Mirror-Imaging: The Problem of Bias
Humans are inherently biased. When it comes to something as deeply ingrained into our being as politics or religion, we simply cannot help ourselves.
The problem does not lie with our beliefs, but when we use our beliefs to interpret events around us. This is a cognitive trap that in the world of intelligence analysis has been called ‘mirror-imaging.’ In the scientific method, one first proposes a hypothesis, experiments, then comes to a conclusion as the data allows. In politics, however, most people will read some information, come up with a hypothesis, and then fit any further information into their own hypothesis. In the intelligence community, mirror-imaging is a mortal sin, since the whole point of analysis is to provide policy-makers with an unbiased report that states not only what the other side is doing, but what their possible intentions are.
This is a process that needs to also be examined outside of the world of intelligence. It will come as no surprise to anyone that politicians do this all the time. Cherry-picking data from a report is one of the most obvious examples of mirror-imaging. Politicians are by no means the only party guilty of mirror-imaging, however. Mirror-imaging happens on PolicyMic all the time.
One example of mirror-imaging that stands above the rest in the content produced on PolicyMic is the belief in the power of social media. Articles on this website have mentioned the power of social media websites to organize protests and bring change in the Middle East again and again and again. The truth of the situation, however, is we don’t know how big a role they play, and it is just as likely that their role is vastly overestimated when compared to how it is stated in these articles. If social media were so critical, Mubarak would have been much safer after shutting down the Internet, but we all know he was not. Revolutions are not a new thing, and no massive media outlet was needed to cause the protests that helped bring down the Iron Curtain in the late 80’s.
Then why do we emphasize social media so much? Simple: because we (in this case, Westerners) use it a lot. I would bet that almost everyone that reads this article has their own Facebook and/or Twitter account. Because social media plays such a large role in our lives, we believe that because we see videos and Facebook groups from Egypt or Tunisia, it must play just as large a role in theirs. This is the essence of mirror-imaging: taking one’s own experiences and point of view and applying it to others without first considering the other viable alternatives.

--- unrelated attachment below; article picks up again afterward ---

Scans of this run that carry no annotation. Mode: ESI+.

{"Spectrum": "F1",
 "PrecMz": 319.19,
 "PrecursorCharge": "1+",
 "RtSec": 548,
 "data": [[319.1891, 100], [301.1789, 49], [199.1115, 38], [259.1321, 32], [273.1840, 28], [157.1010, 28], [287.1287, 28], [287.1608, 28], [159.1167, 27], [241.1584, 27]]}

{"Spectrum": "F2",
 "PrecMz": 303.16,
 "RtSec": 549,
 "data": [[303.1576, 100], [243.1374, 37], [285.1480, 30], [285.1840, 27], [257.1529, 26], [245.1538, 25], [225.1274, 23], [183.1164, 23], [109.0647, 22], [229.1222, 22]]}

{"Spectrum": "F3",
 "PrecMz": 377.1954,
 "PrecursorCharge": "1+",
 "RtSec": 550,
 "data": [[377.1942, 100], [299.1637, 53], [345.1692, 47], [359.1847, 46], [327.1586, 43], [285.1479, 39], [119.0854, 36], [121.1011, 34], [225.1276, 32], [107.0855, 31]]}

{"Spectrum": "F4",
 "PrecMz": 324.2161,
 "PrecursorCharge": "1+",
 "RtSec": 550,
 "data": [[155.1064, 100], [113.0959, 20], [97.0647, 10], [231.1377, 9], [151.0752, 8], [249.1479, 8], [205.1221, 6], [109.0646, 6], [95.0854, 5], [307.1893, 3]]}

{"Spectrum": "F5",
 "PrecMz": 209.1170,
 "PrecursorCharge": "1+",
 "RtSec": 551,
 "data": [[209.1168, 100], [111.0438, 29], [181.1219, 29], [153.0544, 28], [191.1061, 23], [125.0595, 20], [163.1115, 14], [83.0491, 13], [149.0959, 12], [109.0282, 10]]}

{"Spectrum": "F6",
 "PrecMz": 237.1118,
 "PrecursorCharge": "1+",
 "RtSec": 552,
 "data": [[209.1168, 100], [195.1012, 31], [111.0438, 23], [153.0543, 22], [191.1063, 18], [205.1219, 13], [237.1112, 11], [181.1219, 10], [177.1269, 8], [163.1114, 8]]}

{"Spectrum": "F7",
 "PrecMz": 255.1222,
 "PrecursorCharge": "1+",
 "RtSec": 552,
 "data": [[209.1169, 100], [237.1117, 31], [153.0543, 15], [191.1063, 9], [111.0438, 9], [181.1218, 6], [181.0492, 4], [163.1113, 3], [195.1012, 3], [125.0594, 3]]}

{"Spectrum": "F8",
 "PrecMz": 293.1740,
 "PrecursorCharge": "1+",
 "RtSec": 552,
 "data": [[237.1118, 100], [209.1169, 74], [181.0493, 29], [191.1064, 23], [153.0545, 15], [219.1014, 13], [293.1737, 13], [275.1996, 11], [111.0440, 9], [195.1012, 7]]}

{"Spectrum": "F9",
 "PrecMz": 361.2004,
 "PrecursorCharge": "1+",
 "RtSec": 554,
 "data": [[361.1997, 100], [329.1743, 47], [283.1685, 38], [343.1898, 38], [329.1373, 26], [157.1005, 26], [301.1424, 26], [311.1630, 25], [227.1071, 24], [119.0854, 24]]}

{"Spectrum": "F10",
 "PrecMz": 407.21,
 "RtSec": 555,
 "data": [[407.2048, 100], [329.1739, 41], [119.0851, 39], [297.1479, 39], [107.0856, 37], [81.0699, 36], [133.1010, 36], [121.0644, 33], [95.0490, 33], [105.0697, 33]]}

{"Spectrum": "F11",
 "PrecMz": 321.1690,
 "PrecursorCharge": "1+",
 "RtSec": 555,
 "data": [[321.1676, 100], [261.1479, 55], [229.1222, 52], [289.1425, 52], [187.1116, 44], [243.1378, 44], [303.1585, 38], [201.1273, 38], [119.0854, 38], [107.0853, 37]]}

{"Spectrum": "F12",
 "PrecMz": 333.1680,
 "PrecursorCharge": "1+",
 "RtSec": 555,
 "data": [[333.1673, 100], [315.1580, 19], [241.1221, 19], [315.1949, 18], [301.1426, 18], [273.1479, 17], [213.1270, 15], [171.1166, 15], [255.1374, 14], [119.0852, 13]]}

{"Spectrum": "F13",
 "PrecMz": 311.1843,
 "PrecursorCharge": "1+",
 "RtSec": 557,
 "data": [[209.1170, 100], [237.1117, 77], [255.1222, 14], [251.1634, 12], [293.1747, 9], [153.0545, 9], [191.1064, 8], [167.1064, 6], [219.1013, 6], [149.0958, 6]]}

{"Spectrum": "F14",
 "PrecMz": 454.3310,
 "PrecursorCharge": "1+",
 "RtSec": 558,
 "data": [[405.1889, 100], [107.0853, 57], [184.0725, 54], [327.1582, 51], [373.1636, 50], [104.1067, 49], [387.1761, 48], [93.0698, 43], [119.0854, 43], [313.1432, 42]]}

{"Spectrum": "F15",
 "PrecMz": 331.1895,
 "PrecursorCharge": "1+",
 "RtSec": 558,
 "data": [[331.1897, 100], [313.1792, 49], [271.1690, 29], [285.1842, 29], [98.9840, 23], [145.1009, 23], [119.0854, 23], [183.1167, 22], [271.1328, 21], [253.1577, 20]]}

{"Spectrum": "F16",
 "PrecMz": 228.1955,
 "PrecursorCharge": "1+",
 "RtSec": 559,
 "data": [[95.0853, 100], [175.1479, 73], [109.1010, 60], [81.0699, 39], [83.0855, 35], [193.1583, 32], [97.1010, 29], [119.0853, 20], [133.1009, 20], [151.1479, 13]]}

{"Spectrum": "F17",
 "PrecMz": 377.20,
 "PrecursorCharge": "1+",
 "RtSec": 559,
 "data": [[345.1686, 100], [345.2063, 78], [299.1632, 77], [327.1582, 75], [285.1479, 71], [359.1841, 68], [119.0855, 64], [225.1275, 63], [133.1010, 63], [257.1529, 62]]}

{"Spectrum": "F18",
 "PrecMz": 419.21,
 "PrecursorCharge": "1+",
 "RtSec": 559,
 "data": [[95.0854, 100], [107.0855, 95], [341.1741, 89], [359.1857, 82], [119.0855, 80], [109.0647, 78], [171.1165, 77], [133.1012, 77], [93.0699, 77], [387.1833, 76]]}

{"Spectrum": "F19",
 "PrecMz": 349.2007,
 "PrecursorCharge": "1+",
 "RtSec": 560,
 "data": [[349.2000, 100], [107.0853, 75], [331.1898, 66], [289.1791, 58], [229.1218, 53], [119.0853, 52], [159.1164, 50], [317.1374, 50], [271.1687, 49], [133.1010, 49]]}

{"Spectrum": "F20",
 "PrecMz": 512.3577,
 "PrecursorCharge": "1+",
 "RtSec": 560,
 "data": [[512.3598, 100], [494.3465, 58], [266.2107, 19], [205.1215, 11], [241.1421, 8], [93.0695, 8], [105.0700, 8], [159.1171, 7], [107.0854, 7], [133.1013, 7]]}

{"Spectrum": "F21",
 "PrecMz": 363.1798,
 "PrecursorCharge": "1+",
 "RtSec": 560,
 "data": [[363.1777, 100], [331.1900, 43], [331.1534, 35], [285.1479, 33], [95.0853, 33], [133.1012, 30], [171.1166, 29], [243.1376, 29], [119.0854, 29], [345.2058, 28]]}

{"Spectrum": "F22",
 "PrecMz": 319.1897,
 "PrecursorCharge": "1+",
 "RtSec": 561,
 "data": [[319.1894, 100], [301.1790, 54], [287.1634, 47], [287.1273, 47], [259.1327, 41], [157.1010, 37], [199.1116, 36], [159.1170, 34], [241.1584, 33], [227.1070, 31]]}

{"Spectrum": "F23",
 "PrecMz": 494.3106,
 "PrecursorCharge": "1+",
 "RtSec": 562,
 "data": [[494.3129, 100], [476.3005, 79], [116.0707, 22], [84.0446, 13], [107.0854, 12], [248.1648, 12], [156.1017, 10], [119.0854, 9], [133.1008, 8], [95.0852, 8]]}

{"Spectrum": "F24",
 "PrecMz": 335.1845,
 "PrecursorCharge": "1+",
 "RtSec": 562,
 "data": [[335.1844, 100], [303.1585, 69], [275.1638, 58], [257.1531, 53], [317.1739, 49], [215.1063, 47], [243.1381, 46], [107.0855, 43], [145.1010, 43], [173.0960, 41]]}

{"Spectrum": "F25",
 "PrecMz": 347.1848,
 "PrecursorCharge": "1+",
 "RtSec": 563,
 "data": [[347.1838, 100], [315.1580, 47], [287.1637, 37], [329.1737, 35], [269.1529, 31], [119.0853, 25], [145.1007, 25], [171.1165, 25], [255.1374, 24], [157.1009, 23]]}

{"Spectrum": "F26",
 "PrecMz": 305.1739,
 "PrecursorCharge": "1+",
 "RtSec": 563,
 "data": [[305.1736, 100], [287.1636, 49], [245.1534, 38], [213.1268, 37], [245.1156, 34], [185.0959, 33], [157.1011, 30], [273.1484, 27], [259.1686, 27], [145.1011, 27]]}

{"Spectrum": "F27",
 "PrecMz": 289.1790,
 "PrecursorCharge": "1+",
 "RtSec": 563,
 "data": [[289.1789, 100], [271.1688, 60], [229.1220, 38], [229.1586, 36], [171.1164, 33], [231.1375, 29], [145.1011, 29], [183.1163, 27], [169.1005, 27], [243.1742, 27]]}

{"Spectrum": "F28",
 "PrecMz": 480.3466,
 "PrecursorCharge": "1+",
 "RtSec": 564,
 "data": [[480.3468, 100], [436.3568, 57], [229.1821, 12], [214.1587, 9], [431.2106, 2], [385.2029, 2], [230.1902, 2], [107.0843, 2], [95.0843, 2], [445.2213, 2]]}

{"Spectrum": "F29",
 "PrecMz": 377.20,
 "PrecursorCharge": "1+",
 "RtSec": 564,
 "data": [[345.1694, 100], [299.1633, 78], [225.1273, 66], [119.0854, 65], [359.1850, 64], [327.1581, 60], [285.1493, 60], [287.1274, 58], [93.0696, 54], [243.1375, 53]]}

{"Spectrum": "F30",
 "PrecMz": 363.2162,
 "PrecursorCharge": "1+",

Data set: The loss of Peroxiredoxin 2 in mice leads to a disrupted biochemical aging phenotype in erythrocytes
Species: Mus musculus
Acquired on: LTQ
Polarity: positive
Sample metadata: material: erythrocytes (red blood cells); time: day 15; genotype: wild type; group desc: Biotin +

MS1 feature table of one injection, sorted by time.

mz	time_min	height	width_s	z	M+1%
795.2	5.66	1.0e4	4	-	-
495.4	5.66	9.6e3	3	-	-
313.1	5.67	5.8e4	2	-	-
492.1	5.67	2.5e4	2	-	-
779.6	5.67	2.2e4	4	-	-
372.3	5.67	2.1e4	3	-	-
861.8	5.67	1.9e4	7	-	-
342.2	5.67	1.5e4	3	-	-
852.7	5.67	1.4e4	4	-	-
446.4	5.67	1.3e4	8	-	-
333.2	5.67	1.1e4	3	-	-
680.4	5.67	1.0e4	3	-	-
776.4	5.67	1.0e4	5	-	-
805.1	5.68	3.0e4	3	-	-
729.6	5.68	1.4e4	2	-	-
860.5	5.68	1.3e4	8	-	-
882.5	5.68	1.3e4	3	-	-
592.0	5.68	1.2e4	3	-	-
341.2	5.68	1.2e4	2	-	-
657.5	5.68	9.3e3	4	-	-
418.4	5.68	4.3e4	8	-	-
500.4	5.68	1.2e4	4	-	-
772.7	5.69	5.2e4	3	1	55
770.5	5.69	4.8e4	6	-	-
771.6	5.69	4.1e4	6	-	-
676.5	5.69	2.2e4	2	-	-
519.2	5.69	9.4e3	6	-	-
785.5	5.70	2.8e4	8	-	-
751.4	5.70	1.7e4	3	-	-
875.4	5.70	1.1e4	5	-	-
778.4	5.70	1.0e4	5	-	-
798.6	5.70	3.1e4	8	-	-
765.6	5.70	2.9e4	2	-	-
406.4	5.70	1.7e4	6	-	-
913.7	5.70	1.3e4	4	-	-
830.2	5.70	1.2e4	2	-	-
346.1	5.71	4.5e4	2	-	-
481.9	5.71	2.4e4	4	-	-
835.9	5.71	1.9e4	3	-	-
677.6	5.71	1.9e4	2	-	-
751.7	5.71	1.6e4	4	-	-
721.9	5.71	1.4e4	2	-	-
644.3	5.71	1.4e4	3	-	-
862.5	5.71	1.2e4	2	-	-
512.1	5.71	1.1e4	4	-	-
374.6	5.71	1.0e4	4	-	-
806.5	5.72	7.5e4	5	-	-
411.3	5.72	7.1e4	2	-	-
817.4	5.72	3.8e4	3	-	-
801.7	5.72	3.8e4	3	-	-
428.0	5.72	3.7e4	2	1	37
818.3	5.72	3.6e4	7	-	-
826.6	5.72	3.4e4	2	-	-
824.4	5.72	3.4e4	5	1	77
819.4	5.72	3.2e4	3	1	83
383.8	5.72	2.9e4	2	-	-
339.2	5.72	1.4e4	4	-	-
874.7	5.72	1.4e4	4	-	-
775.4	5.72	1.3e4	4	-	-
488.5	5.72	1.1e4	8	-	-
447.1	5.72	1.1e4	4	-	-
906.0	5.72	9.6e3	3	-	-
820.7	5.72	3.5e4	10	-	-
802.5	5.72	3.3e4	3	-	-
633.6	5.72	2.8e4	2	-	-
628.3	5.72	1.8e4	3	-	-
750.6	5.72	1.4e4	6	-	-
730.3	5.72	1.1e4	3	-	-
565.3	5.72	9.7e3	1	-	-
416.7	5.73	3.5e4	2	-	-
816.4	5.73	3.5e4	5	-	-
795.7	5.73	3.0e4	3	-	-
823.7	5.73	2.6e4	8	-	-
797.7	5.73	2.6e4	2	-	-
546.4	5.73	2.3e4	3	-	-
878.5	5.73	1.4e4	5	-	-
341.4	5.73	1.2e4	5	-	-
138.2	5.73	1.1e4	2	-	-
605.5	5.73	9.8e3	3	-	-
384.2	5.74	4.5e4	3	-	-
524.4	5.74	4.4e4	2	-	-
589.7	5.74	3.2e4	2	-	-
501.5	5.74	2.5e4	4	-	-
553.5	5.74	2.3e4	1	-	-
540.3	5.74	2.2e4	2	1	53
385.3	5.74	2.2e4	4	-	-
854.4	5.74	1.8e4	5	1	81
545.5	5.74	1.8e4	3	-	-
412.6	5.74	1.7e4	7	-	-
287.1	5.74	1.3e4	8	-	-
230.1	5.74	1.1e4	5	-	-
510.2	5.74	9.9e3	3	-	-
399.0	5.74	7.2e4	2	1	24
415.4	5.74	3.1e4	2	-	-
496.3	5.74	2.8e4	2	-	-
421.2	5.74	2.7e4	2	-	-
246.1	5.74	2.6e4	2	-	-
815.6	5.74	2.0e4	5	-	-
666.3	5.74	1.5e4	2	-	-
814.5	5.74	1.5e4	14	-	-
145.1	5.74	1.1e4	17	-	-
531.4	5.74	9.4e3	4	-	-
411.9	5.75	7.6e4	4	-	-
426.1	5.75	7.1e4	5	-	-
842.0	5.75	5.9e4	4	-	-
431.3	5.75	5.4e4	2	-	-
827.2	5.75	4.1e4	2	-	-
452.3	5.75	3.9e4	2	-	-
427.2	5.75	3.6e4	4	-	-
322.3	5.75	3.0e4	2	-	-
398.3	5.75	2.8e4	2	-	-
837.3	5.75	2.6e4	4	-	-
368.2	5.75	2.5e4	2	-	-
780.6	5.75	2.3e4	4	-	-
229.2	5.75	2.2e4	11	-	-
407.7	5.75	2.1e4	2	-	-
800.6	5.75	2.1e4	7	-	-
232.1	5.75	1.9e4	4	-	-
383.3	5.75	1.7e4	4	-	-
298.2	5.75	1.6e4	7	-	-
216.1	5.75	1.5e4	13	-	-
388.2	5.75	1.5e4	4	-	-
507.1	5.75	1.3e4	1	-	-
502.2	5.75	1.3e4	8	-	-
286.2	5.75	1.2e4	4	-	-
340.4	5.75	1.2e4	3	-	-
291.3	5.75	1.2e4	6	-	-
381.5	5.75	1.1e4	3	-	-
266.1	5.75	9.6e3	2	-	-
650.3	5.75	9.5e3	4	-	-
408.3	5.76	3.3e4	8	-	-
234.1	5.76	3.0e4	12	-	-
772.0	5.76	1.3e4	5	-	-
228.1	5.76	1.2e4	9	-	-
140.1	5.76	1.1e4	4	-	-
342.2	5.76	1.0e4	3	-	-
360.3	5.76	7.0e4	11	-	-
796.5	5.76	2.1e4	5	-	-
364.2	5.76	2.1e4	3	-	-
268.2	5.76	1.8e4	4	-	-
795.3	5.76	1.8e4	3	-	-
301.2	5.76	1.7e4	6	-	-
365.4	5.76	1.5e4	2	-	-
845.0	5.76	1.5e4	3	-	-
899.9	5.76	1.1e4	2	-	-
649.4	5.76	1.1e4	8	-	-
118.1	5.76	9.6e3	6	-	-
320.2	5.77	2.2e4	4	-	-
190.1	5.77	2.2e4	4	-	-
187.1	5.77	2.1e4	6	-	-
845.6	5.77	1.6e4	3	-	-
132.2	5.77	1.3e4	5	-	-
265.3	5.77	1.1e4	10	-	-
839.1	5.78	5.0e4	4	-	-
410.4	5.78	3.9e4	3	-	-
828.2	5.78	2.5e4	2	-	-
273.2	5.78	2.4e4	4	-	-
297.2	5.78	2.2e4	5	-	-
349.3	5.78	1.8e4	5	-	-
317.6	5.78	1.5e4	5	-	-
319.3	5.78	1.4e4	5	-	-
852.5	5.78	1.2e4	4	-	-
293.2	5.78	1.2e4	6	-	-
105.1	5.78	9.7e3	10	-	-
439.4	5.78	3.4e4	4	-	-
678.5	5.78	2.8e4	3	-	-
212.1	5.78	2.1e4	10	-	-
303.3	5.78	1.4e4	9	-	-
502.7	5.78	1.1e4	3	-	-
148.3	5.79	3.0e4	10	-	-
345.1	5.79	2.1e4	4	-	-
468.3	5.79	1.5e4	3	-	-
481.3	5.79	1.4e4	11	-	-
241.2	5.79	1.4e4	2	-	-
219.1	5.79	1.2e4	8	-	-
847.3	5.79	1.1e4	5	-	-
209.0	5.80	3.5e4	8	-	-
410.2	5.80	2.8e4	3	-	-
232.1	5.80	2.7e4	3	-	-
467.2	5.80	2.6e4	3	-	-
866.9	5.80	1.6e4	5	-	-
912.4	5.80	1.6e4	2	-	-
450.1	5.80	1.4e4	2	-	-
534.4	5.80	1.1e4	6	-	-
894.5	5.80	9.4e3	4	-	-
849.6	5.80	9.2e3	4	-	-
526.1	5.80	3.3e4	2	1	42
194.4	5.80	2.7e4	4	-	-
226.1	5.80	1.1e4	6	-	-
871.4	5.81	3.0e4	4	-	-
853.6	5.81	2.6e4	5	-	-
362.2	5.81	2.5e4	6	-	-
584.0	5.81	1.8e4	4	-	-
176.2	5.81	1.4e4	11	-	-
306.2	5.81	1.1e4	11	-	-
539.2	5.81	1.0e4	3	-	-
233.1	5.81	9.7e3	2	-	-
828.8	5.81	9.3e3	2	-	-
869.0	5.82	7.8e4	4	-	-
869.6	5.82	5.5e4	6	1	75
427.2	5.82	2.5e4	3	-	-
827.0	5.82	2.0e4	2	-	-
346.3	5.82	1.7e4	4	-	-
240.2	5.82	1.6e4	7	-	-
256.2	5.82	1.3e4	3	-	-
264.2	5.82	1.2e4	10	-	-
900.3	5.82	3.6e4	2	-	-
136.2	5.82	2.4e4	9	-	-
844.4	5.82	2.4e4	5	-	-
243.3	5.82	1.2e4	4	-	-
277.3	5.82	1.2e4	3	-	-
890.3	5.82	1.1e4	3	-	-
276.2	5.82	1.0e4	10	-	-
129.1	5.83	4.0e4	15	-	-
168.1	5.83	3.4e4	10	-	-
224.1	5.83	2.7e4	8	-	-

This article is not meant to bash the writing of my colleagues mentioned above. Everyone else writing at PolicyMic can rest assured that they are just as likely to be guilty of mirror-imaging, including me. I could write a whole piece showing examples of mirror-imaging in articles on taxes, on education, on foreign policy, and on health care.
It is entirely possible and likely that two people will view the same information and come to different conclusions. However, before putting pen to paper (or fingers to keyboard), one must make sure that their own experiences and convictions are not obscuring their use and interpretation of information. A good article can state why one believes in something and gives facts to prove it. A great article does the same thing while acknowledging the facts that do not correlate with one’s own argument.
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